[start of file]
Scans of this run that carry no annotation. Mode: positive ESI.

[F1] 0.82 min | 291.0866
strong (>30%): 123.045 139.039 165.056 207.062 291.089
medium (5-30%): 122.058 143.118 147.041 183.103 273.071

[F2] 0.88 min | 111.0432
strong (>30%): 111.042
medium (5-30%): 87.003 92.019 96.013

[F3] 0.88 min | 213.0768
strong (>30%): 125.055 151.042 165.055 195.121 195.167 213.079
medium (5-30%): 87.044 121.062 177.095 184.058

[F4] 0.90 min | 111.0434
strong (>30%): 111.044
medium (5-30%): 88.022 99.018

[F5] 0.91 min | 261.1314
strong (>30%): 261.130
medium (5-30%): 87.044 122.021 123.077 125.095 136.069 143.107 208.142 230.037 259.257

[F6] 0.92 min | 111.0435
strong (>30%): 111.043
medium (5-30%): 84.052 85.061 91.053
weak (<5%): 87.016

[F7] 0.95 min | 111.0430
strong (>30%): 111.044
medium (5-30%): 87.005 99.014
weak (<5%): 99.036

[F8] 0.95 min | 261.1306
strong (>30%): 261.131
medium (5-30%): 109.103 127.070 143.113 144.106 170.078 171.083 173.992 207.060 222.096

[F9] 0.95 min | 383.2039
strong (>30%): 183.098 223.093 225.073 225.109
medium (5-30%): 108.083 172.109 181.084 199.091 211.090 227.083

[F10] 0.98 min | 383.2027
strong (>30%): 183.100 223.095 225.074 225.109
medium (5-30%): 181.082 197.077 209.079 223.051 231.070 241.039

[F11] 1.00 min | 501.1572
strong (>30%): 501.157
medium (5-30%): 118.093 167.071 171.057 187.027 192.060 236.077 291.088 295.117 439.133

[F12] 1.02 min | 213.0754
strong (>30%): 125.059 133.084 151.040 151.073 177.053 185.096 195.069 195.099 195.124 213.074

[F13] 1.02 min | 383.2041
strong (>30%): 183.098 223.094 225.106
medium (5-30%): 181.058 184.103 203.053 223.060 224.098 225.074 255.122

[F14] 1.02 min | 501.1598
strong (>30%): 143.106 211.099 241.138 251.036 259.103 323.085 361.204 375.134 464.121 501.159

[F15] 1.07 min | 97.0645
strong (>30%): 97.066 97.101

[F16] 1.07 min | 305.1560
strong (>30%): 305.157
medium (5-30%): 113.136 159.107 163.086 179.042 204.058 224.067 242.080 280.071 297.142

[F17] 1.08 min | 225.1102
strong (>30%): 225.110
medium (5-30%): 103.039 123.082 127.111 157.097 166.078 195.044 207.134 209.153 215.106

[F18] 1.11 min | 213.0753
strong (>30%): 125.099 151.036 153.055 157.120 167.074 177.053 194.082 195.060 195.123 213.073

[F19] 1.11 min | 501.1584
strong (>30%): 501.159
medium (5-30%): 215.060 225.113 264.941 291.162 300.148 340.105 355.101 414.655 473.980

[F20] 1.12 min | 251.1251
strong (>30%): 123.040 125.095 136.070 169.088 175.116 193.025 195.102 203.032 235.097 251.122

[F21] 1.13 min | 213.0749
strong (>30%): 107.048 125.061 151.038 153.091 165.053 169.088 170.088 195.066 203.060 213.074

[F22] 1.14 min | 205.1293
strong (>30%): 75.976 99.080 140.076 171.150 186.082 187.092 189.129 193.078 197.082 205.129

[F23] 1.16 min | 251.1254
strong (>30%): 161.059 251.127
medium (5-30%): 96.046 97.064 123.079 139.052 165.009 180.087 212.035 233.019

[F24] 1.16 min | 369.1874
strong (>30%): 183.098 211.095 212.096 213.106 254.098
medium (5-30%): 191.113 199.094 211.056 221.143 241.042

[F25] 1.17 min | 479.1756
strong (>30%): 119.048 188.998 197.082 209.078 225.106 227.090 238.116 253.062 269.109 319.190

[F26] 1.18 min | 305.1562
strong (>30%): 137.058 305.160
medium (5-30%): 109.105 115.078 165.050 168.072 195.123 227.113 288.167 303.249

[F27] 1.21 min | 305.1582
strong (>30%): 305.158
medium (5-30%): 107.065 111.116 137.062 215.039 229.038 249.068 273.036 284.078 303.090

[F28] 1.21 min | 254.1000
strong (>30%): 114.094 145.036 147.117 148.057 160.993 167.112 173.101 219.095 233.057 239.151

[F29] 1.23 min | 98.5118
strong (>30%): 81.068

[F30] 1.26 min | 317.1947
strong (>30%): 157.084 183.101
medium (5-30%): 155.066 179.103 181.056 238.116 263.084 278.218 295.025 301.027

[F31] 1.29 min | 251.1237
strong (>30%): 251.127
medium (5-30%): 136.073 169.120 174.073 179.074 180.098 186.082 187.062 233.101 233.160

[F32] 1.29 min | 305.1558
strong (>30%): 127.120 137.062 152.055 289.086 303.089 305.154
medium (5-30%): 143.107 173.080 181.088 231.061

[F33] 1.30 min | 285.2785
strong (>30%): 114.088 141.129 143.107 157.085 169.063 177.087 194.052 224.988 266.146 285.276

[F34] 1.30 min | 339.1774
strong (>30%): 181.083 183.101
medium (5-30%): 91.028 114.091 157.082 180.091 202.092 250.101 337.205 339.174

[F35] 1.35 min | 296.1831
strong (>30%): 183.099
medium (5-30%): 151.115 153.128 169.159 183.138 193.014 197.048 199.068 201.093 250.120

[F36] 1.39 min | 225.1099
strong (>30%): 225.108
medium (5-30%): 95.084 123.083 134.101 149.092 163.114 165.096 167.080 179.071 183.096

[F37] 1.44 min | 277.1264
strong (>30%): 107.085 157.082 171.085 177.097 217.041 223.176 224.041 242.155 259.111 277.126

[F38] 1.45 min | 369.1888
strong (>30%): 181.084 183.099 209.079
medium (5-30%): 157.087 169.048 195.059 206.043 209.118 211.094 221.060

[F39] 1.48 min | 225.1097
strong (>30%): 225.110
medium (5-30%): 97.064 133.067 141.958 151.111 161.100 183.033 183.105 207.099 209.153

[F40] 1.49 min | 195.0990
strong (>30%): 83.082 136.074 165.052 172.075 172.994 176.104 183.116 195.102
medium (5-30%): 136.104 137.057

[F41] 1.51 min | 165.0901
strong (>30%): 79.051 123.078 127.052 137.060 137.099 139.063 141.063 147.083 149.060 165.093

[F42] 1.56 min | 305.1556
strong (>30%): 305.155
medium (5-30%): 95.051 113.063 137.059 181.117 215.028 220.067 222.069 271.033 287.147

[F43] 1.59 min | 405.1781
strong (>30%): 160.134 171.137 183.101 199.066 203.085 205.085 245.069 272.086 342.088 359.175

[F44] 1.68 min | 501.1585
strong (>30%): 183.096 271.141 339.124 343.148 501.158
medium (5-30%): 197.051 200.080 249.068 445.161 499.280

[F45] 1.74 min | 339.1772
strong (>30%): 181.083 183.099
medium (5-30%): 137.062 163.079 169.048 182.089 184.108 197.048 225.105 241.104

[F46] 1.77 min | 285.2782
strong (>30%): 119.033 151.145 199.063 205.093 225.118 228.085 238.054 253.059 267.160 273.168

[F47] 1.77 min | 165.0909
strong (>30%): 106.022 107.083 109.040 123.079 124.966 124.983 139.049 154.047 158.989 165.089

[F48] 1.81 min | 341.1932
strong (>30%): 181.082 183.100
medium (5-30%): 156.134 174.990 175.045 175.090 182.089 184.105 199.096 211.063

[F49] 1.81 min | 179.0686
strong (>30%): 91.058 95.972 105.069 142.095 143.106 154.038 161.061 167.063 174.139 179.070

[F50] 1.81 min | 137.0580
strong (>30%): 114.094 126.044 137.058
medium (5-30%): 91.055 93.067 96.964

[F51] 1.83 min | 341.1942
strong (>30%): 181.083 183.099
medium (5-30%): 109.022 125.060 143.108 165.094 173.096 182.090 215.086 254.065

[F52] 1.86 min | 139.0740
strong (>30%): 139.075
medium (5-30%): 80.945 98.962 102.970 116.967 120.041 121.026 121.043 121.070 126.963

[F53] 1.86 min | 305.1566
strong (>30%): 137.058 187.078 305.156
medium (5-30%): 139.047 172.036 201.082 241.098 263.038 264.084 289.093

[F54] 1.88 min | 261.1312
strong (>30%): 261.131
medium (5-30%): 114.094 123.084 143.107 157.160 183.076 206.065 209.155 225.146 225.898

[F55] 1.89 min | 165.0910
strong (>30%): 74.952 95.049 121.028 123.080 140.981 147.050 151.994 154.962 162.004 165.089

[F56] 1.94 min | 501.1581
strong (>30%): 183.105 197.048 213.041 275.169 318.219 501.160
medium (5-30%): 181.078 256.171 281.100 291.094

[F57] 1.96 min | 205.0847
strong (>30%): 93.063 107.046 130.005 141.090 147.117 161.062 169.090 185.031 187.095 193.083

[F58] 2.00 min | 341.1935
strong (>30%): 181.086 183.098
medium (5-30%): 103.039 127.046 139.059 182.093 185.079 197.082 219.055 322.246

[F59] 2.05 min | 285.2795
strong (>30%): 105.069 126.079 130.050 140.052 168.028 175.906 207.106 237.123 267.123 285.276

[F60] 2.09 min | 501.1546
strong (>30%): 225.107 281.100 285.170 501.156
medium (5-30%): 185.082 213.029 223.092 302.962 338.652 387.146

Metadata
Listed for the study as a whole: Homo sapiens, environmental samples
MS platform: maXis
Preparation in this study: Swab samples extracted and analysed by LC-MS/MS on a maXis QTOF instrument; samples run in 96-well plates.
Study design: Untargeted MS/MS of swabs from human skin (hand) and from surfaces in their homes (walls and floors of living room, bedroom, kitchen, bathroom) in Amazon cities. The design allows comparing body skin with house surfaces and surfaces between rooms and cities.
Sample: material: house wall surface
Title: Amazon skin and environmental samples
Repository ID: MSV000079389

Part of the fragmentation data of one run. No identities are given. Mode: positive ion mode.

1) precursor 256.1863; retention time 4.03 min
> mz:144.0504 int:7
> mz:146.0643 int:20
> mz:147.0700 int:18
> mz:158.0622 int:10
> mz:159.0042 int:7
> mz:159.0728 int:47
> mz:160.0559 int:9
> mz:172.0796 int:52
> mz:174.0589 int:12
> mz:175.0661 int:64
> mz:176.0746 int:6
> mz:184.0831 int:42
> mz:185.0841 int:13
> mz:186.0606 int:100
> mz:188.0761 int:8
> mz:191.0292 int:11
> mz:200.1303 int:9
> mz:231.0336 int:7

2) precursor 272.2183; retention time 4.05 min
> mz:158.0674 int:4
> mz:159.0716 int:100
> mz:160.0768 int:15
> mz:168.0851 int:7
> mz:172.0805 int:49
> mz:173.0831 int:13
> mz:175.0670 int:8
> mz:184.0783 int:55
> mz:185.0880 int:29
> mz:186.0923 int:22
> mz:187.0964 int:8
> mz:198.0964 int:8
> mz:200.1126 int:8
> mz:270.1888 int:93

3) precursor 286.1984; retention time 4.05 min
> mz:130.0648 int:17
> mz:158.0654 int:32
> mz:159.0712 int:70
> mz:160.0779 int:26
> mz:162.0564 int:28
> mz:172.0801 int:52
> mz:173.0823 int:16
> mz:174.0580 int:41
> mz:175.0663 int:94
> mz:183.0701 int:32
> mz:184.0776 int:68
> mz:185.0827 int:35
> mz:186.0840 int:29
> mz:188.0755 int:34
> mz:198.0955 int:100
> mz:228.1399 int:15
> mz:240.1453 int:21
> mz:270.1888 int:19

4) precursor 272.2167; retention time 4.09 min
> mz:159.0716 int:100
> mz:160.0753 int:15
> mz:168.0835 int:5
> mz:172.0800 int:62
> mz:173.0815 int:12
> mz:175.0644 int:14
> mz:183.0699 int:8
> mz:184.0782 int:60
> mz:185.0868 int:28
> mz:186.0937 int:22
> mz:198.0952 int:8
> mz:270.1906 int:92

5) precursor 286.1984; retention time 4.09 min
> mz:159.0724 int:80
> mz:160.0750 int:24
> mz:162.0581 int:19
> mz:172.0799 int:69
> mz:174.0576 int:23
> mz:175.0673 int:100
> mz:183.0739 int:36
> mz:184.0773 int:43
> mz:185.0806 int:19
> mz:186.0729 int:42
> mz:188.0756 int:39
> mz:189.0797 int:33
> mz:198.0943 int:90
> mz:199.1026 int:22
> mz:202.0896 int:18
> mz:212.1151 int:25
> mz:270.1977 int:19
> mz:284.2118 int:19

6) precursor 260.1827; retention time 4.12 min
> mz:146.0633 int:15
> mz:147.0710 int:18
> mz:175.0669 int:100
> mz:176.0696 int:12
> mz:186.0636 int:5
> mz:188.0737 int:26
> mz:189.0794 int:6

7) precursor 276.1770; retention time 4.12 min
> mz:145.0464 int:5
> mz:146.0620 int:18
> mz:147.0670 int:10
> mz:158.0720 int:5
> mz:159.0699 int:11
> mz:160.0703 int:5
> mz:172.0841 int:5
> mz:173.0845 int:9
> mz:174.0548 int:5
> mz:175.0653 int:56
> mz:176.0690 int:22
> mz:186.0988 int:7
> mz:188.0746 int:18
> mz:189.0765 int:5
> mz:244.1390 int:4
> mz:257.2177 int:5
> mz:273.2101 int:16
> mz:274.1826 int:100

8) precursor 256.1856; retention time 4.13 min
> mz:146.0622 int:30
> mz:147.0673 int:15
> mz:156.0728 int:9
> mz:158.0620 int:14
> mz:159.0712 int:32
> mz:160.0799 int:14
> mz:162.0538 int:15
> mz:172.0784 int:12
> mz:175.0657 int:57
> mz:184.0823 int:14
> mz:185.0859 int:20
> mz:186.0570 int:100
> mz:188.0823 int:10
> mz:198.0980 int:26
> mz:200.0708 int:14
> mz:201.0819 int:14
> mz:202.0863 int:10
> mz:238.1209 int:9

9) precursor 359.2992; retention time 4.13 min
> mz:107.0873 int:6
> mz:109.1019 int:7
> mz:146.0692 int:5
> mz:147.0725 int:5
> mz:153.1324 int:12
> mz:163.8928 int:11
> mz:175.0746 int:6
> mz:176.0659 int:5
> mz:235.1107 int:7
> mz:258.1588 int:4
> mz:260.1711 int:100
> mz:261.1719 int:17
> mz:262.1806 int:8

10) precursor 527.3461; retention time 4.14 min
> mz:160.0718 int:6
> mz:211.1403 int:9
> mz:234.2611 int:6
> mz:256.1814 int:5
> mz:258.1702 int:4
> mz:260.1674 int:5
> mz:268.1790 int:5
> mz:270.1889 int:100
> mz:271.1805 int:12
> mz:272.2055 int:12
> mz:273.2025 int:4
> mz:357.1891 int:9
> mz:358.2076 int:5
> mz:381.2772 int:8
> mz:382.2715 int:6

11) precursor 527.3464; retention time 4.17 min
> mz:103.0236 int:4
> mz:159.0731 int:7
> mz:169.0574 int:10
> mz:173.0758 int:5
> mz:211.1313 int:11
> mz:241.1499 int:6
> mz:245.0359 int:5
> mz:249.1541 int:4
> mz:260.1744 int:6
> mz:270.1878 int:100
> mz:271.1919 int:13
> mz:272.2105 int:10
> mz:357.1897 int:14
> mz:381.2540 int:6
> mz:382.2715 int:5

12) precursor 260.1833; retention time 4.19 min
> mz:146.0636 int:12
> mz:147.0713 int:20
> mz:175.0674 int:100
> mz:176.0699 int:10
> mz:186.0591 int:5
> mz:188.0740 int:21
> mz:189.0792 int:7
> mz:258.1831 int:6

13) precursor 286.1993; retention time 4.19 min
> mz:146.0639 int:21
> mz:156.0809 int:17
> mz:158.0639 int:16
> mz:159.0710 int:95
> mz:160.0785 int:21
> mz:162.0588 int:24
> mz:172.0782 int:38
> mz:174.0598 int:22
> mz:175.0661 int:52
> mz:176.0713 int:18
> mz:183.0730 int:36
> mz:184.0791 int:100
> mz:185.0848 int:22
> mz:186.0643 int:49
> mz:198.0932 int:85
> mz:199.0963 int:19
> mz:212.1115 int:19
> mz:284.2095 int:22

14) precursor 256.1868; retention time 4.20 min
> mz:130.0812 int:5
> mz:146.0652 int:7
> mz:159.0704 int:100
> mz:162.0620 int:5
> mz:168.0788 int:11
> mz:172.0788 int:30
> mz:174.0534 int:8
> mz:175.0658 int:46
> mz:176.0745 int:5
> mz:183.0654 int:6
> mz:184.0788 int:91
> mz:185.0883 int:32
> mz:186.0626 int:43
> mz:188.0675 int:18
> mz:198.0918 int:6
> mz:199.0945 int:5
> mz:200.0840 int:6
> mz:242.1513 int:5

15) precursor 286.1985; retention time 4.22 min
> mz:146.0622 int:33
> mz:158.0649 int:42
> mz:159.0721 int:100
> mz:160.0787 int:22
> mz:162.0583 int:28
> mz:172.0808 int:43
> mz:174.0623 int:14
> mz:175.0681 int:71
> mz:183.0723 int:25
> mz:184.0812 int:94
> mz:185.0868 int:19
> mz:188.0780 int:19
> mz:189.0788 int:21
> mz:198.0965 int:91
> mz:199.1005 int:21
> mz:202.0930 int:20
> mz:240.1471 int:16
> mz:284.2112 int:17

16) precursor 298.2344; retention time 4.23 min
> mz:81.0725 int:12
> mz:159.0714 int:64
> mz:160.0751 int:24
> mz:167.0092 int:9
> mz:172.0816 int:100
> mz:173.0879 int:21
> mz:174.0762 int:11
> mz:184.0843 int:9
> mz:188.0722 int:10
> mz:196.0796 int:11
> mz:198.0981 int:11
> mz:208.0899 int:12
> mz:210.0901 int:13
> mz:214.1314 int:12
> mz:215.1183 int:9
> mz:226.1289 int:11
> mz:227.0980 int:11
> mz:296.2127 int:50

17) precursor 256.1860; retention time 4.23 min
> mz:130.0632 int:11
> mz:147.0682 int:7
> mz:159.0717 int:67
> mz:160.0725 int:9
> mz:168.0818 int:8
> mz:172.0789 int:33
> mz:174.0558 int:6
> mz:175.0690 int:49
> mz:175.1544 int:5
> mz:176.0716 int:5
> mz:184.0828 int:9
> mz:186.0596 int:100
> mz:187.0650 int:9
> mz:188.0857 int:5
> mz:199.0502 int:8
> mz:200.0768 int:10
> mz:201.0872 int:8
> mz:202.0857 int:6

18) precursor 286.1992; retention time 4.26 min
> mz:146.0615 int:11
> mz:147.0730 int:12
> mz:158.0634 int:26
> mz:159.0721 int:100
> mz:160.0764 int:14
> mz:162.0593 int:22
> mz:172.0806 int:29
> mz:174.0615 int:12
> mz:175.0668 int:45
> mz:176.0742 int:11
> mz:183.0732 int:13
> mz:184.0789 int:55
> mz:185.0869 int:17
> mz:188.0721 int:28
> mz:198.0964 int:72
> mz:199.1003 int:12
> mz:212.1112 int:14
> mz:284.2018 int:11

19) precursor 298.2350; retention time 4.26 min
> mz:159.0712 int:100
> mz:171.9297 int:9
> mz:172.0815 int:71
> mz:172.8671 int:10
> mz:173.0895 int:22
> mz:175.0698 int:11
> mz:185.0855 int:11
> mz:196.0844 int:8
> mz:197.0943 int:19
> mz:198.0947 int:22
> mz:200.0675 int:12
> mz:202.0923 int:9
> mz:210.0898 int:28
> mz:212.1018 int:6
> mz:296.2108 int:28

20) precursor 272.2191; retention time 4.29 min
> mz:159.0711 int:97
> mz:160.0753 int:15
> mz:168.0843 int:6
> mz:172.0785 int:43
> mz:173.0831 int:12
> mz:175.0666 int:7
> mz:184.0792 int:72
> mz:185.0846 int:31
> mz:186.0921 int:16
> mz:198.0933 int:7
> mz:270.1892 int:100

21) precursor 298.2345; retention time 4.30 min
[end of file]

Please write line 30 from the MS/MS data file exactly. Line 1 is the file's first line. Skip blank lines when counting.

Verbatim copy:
medium (5-30%): 108.083 172.109 181.084 199.091 211.090 227.083